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The Europe roundup: EU funding: inclusion is disruption

BY Antonella Napolitano | Thursday, June 23 2011

  • EU | EU funding: inclusion is disruption
    Public policies work through people, so why aren’t they more inclusive?
    It’s the question asked by economist (and citizen!) Alberto Cottica, after the Digital Agenda Assembly held last week in Brussels.
    Cottica, who spoke about this topic at PdF Europe 2010, thinks that the European Funding may be better used:

    The European Commission manages a lot of money. Just regional development projects are allocated a little less than 350 billion euro over the 2007-2013 period research is allocated another 50 billion, and on it goes. Many critics complain that these resources end up funding mainly “the usual suspects”: universities, large corporations, public authorities, trade unions. These players can deal with the bureaucratic complexities of mounting a European project (for example, build a consortium with at least X partners in Y countries, one of which should be a new member State to increase chances of being funded); but they are not necessarily the most effective at using the money to everyone’s advantage. On the contrary, large organizations tend to have large overheads, a lot of middle management as opposed to line-of-fire staff, low propensity to risk.

    Small enterprises and young entrepreneurs are left behind by this process and usually they are the most innovative and interesting players.
    The solution? Peer-to-peer, argues Cottica:

    With this problem in mind, the Department of Regional Affairs at the Prime Minister’s Office is building a project called Opera, a tool to build European project in a peer-to-peer modality (an open community will launch in September). One of its most fascinating features is the possibility to search for possible partners, and to comment and rate their performance. The community spots reliable, fast, collaborative partners and makes it easier to find them — and this will help the emergence of better partnerships and better projects, increasing the efficiency of that funding.

    The initiative is inspired by Kublai, an Italian community developed by the Italian Ministry of Economic Development and led by Cottica himself (full disclosure: I was Kublai’s community manager for the first year of the project), that helped creating more inclusive policies. A successful case in a national context, like Kublai, poses a challenge for the Opera project. Will the the European Union be able to manage it successfully despite the system?

    It is not so surprising, because public policies work through people, and changing the players is a great way to change the game. It remains to be seen whether policy innovators will manage to protect initiatives like Opera from the inevitable backlash of incumbents, that have so far gotten very comnfortable deal under the present system. For all the talk of Creative Destruction, not everybody likes creative destruction.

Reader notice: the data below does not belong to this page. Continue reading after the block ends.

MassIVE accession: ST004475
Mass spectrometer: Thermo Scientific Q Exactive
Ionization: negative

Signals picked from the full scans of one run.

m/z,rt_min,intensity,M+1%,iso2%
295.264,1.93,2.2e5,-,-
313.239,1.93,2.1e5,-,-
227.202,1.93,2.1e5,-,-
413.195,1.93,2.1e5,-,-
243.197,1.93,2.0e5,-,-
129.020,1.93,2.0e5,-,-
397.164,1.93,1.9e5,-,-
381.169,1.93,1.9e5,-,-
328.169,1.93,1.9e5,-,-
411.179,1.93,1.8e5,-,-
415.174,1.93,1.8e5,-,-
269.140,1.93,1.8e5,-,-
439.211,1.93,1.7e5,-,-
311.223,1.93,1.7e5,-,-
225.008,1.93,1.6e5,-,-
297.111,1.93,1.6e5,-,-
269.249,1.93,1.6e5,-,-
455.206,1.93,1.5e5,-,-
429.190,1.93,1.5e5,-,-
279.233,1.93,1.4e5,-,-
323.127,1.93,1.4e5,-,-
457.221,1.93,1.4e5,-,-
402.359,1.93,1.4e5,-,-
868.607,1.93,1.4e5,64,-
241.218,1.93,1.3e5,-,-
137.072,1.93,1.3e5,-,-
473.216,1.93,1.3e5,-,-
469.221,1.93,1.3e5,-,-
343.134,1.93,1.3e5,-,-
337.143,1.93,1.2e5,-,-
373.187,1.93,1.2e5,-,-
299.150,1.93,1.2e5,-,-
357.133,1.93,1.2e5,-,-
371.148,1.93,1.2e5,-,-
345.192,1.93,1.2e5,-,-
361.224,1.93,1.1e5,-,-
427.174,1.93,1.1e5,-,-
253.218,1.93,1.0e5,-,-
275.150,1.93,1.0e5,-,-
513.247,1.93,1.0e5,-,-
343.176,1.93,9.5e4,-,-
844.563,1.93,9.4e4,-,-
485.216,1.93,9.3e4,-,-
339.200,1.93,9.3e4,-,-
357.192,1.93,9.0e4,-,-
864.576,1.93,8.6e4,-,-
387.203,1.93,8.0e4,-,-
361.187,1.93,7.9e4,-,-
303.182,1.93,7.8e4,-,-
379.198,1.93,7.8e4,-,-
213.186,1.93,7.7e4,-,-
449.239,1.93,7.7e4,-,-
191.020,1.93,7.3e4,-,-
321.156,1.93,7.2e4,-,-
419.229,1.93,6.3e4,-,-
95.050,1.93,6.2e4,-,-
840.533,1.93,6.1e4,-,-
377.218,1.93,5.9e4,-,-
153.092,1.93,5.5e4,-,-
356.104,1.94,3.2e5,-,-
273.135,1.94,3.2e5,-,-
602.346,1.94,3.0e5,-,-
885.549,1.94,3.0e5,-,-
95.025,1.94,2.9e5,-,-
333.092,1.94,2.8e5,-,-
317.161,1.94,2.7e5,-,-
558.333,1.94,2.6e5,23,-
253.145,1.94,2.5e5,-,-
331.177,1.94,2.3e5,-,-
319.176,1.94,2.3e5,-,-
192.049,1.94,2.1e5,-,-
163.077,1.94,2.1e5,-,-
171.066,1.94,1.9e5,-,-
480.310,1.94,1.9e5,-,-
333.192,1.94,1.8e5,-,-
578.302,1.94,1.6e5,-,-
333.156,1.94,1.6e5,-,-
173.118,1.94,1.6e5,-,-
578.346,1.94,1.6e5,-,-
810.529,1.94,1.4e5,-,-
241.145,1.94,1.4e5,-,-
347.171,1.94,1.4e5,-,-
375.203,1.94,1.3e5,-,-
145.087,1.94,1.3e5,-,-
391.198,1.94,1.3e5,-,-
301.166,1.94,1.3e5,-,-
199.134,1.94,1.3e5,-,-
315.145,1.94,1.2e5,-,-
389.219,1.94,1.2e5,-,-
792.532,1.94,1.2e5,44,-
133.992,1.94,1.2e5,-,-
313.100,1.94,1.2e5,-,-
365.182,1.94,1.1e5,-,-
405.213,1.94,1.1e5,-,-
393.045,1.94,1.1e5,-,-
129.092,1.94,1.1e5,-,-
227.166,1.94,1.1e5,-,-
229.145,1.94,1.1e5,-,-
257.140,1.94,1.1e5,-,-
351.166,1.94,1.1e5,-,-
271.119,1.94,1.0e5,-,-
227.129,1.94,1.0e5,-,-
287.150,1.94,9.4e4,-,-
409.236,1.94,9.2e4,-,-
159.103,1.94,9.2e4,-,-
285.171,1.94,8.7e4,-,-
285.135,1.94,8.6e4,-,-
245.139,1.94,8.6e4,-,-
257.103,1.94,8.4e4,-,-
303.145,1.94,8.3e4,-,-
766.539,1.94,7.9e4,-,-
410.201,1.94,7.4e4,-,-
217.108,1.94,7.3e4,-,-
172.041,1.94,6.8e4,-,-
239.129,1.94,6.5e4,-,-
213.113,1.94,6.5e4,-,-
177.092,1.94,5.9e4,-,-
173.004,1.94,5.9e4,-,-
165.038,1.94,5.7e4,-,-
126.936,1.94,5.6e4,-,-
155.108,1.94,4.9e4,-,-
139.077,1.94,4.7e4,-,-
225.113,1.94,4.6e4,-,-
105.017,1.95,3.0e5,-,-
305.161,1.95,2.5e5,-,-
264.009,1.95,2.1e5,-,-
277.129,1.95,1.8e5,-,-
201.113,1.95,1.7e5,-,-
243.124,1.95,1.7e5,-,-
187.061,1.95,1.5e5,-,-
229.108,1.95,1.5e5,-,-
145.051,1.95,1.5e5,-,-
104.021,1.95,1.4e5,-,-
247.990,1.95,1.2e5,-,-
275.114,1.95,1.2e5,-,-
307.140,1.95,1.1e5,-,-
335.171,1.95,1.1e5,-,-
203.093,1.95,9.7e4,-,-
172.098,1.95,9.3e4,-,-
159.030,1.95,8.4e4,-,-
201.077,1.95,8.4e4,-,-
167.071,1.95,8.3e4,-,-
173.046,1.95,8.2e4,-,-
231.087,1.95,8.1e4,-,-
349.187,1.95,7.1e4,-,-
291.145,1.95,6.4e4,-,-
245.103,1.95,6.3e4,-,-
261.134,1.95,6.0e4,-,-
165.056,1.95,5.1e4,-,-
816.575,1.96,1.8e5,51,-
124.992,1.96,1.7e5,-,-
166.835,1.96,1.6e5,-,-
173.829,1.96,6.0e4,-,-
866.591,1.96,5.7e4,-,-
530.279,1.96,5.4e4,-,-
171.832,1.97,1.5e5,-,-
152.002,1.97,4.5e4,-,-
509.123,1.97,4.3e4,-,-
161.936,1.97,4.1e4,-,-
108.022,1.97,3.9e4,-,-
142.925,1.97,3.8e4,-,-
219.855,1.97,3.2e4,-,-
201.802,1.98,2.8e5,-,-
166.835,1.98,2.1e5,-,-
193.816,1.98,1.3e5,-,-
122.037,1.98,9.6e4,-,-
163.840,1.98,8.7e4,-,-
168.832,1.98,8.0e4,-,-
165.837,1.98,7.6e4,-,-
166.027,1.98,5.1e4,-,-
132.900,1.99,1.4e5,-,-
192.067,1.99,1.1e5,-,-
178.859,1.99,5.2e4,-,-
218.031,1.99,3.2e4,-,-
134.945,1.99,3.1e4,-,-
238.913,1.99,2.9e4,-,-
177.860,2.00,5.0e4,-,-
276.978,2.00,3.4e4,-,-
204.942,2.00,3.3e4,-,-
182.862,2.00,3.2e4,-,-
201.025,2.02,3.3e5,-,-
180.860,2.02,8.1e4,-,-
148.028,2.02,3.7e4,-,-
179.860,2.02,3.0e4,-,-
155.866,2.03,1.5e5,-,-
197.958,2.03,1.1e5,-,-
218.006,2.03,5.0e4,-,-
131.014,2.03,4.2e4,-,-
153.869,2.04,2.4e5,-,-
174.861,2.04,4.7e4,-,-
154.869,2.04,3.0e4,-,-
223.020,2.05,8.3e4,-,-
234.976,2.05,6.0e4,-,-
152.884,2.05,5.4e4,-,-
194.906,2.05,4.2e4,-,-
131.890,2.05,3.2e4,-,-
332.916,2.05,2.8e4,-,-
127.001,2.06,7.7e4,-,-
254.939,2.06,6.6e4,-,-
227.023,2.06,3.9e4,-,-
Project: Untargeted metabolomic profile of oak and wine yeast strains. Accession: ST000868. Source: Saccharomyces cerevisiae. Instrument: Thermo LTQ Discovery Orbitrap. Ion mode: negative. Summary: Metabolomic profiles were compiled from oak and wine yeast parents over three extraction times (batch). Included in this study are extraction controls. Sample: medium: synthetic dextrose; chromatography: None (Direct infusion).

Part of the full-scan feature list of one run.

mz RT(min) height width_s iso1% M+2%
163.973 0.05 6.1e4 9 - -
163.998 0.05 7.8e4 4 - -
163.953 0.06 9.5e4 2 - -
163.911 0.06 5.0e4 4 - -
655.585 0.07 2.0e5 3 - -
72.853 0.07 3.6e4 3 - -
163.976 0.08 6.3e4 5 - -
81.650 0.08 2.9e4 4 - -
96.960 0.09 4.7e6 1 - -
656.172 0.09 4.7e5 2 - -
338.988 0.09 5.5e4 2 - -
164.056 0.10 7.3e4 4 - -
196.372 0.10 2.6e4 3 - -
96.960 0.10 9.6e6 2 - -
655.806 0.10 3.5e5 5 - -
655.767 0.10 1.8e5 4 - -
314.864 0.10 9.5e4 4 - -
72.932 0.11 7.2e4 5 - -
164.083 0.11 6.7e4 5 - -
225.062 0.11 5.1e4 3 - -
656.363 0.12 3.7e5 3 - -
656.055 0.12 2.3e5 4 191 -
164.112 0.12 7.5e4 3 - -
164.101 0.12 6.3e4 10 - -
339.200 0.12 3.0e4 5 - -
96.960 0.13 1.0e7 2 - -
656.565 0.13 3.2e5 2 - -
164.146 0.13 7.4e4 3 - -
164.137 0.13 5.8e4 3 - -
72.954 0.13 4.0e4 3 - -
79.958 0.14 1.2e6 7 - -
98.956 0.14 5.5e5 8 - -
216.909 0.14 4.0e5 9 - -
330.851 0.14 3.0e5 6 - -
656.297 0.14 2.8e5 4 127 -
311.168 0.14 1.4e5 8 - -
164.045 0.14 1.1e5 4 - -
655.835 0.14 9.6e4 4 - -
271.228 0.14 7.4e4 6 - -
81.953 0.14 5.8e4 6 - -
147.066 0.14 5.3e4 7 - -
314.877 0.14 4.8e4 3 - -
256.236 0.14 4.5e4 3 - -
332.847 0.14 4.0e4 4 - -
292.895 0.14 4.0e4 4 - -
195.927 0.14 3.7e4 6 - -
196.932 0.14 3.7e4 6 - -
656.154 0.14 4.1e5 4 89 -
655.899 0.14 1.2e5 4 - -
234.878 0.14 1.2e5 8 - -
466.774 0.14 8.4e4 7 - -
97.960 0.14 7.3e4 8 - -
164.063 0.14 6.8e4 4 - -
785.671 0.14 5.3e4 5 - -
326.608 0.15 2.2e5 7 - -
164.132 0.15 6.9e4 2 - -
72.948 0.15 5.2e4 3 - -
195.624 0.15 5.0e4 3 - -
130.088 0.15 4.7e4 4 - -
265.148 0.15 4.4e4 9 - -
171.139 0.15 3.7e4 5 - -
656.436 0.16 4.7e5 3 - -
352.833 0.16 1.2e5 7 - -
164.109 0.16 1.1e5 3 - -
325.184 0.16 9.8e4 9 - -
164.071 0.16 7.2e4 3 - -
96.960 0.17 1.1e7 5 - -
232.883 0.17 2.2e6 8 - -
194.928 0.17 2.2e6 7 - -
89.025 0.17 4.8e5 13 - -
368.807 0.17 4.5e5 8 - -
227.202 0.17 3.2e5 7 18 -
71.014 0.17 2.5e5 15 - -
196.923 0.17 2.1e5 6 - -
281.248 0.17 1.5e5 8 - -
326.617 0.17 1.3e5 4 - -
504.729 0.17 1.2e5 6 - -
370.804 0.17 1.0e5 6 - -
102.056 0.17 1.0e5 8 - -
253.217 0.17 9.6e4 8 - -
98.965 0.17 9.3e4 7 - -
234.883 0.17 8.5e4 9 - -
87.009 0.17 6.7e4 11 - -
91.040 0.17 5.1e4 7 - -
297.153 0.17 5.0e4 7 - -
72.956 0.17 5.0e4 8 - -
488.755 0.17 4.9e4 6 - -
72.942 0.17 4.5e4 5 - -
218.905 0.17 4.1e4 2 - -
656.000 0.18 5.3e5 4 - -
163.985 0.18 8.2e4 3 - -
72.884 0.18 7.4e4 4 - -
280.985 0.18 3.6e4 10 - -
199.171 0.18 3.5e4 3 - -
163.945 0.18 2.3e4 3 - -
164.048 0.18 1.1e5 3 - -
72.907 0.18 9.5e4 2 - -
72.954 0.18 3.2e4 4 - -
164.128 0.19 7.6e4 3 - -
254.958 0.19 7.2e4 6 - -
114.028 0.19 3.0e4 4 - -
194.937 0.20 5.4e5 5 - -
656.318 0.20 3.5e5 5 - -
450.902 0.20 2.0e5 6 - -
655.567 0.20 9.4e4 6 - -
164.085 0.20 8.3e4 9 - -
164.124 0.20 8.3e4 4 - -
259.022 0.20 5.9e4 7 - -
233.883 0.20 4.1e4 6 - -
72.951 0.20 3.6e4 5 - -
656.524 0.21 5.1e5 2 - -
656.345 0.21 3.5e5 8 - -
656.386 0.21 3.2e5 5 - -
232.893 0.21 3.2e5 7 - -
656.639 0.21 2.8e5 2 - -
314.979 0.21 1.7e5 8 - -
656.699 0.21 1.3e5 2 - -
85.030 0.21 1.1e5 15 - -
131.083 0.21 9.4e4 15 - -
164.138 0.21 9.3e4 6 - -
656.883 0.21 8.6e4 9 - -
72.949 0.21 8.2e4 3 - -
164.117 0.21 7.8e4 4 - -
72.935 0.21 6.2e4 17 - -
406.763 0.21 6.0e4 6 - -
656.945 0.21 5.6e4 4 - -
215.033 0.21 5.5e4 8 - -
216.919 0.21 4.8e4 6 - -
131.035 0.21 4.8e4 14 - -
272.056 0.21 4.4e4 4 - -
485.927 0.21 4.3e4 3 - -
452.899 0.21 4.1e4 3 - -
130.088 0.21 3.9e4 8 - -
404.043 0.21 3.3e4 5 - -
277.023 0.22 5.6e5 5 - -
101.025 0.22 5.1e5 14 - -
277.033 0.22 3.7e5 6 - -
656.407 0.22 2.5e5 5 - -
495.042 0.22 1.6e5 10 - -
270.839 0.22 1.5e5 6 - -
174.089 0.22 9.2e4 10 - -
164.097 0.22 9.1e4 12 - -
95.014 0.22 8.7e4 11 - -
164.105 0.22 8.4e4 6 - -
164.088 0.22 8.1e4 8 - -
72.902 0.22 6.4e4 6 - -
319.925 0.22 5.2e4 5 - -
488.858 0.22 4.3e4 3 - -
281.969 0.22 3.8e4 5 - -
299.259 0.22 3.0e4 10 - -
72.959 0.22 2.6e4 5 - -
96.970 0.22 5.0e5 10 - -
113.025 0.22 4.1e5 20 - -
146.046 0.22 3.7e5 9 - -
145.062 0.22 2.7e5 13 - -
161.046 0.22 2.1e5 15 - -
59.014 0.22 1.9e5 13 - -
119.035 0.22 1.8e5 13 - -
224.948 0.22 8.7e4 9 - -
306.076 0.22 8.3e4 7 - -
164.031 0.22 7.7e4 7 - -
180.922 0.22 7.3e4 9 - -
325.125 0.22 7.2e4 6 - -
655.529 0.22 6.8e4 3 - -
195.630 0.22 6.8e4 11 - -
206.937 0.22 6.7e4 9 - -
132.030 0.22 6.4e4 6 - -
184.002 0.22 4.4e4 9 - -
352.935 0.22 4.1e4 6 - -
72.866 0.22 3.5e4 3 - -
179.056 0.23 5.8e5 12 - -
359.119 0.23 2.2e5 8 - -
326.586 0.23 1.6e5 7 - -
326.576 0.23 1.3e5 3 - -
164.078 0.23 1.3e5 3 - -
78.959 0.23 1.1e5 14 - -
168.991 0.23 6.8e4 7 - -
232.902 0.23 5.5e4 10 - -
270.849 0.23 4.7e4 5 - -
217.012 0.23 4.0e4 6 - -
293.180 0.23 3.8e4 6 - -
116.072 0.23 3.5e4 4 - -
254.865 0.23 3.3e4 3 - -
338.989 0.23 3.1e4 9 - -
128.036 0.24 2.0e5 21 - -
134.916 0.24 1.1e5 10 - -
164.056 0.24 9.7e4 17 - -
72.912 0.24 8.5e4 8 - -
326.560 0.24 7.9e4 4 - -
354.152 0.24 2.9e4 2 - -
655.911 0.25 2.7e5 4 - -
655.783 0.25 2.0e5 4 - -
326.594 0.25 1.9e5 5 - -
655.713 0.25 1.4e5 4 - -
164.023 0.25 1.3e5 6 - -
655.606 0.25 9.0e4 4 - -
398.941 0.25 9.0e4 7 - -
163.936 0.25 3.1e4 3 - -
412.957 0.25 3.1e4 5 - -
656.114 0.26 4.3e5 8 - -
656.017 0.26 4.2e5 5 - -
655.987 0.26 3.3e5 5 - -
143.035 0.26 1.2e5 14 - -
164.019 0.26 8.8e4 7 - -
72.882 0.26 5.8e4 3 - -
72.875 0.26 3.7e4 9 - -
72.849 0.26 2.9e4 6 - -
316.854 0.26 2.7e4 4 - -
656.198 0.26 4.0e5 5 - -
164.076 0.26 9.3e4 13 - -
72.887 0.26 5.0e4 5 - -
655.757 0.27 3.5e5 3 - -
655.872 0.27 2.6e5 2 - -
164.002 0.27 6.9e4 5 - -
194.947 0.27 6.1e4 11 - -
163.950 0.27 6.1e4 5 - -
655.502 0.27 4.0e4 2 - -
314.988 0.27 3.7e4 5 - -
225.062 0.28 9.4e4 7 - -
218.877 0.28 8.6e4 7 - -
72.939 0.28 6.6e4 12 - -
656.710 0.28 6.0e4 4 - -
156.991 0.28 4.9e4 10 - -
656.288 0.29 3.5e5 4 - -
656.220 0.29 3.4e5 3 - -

• EU | Ask your president (of the European Council)

    “I am ready to answer your questions. Please put yours by video (and that's what I would prefer) or by text. I invite you to vote on the questions asked by giving a "thumbs up" or a "thumbs down" and thus help me see which matters are of most interest to you. I will concentrate on those matters in my answers”.

    Surprisingly enough, the invitation doesn’t come from a candidate trying to show that he cares about the opinion of potential voters, but from Herman Van Rompuy, the sitting president of the European Council.
    Van Rompuy wants to hear questions from European citizens and promises to publish his video-replies on his Facebook page.
    Euroblogger Kosmopolit is curious to see how the basic tool will work and has some communication advice for Van Rompuy on languages and voting:

    - [...] what about languages? The website is currently only in English, probably a sign that it is an experiment (but don’t tell it to the French!). But more seriously, it is the EU and languages are important. I understand that it is a lot of work to provide translations but if you launch a page such as make sure that people can at least submit questions in all EU languages.
    Voting without a google account. I understand it is easier to use google or facebook plugins to achieve a meaningful social media integration but at the same time these tools exclude many European citizens. Not everyone has a google account and I certainly would not like to open a google account just to be able to play around with voting on a EU website. Moreover, I don’t want to be forced to use a certain company to get in touch with politicians. I am also suspicious about revealing my political interests to any company...

    The experience might be more helpful for the president than for the citizens, argues Kosmopolit. We’ll wait and see the outcome.

  • UK | Help launching FixMyTransport is launching another project aimed at helping improve the everyday life of the average citizen: FixMyTransport. The new initiative will deal with public transport problems: delayed trains, vandalised stations, overcrowded buses, and so on.
    But they need your help as a beta tester:

    we especially need the email addresses for operators’ customer services departments. Finding these may be as simple as visiting the operators’ websites, or it may require a bit of sleuth-work on your part.  If advanced Googling gets you nowhere, we’ve found that simply phoning head office can get results.
    Incidentally, the main operators are near the top of the sheet – those are the ones that will benefit the most users, although obviously the nearer completion we get, the better.

    FixMyTransport will be starting a closed beta (in mid July), rapidly followed by a full open public beta launch (end of July). A few minutes of your time may be extremely helpful!